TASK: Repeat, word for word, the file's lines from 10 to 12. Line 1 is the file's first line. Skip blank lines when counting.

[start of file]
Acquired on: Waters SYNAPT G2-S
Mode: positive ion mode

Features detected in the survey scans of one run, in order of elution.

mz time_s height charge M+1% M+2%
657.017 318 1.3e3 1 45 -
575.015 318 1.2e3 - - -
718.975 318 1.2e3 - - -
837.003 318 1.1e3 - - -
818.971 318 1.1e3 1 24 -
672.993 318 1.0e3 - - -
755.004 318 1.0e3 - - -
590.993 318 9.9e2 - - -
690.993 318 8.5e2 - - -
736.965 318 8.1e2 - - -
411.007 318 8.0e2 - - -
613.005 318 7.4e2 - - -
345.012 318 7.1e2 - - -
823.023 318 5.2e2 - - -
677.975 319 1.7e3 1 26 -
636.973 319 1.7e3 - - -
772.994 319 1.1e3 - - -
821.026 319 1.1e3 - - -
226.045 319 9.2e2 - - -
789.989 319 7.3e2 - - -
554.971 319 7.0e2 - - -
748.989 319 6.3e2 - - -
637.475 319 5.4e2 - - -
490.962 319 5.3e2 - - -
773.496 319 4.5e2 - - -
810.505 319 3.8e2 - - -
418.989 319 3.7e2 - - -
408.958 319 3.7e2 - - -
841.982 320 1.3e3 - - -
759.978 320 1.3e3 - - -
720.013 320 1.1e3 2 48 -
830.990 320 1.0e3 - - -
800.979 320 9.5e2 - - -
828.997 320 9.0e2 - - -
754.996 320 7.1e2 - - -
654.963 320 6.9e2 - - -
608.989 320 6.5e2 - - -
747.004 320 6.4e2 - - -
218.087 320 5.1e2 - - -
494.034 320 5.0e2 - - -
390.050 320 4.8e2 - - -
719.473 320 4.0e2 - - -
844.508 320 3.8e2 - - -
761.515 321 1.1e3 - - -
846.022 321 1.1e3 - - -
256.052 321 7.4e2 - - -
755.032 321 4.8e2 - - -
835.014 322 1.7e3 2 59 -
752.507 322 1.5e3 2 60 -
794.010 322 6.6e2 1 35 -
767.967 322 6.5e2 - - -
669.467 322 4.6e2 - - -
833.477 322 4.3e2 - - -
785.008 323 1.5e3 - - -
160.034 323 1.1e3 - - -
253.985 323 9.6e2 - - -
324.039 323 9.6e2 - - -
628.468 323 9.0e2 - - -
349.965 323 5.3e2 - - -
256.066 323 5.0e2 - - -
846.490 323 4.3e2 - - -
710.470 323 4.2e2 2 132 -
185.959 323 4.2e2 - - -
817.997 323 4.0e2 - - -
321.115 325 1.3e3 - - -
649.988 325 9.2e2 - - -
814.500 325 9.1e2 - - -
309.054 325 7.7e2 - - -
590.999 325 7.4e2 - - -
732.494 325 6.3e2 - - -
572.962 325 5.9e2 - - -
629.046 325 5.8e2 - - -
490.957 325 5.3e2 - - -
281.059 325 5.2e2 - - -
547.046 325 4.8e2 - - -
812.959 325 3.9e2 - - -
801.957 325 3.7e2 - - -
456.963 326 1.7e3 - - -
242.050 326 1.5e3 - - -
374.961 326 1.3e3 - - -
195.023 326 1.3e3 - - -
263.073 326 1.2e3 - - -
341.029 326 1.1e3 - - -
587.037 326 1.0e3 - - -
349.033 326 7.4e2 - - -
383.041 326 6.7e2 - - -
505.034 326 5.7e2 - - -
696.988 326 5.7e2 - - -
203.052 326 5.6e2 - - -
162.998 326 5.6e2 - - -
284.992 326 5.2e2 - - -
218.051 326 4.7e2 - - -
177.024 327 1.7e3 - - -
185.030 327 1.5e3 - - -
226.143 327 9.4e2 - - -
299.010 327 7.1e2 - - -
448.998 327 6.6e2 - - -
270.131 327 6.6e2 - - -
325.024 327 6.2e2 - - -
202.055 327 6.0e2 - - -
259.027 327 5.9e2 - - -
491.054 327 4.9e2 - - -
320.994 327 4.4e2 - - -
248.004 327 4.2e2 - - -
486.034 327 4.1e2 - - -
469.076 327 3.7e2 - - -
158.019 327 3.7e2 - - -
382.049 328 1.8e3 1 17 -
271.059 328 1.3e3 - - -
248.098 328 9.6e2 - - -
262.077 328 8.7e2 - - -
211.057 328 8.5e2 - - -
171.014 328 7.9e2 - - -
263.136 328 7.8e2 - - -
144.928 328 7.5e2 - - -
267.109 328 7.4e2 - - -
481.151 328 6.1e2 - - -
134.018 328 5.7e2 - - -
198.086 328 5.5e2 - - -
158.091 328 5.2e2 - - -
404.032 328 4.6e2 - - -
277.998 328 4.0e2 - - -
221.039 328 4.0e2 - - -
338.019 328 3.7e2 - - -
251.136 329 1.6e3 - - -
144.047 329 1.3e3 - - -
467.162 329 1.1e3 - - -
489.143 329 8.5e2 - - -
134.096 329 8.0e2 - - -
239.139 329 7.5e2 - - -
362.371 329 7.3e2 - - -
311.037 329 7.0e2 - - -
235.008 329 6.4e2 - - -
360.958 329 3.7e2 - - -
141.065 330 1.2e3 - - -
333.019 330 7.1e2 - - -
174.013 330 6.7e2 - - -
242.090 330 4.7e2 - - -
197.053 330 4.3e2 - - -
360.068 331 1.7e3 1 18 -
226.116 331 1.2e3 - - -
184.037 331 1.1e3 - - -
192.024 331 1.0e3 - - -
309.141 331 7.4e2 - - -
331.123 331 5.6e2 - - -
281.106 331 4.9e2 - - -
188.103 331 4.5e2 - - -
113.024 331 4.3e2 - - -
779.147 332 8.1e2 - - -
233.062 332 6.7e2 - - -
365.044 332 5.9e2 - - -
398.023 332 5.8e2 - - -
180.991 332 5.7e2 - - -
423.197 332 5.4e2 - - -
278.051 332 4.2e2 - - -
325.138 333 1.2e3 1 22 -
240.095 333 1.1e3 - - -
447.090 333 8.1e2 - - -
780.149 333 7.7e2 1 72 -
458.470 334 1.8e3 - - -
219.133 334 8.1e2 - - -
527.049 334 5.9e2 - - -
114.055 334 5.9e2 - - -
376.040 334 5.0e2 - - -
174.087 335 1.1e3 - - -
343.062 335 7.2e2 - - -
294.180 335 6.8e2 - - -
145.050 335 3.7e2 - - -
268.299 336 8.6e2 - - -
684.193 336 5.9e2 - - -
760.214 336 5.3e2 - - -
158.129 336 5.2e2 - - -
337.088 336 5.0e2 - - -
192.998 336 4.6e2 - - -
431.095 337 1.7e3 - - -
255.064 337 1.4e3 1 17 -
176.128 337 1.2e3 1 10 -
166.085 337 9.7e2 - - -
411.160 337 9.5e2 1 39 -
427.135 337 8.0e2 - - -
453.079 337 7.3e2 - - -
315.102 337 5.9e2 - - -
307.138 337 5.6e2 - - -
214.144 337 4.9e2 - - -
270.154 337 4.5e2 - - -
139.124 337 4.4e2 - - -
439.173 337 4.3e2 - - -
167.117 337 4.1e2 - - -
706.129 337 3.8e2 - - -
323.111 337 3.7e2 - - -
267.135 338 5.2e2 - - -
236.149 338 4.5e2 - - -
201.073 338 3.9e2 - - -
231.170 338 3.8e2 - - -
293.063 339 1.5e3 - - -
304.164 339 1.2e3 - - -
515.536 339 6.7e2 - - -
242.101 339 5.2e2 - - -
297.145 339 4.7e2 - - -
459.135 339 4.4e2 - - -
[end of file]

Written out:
672.993 318 1.0e3 - - -
755.004 318 1.0e3 - - -
590.993 318 9.9e2 - - -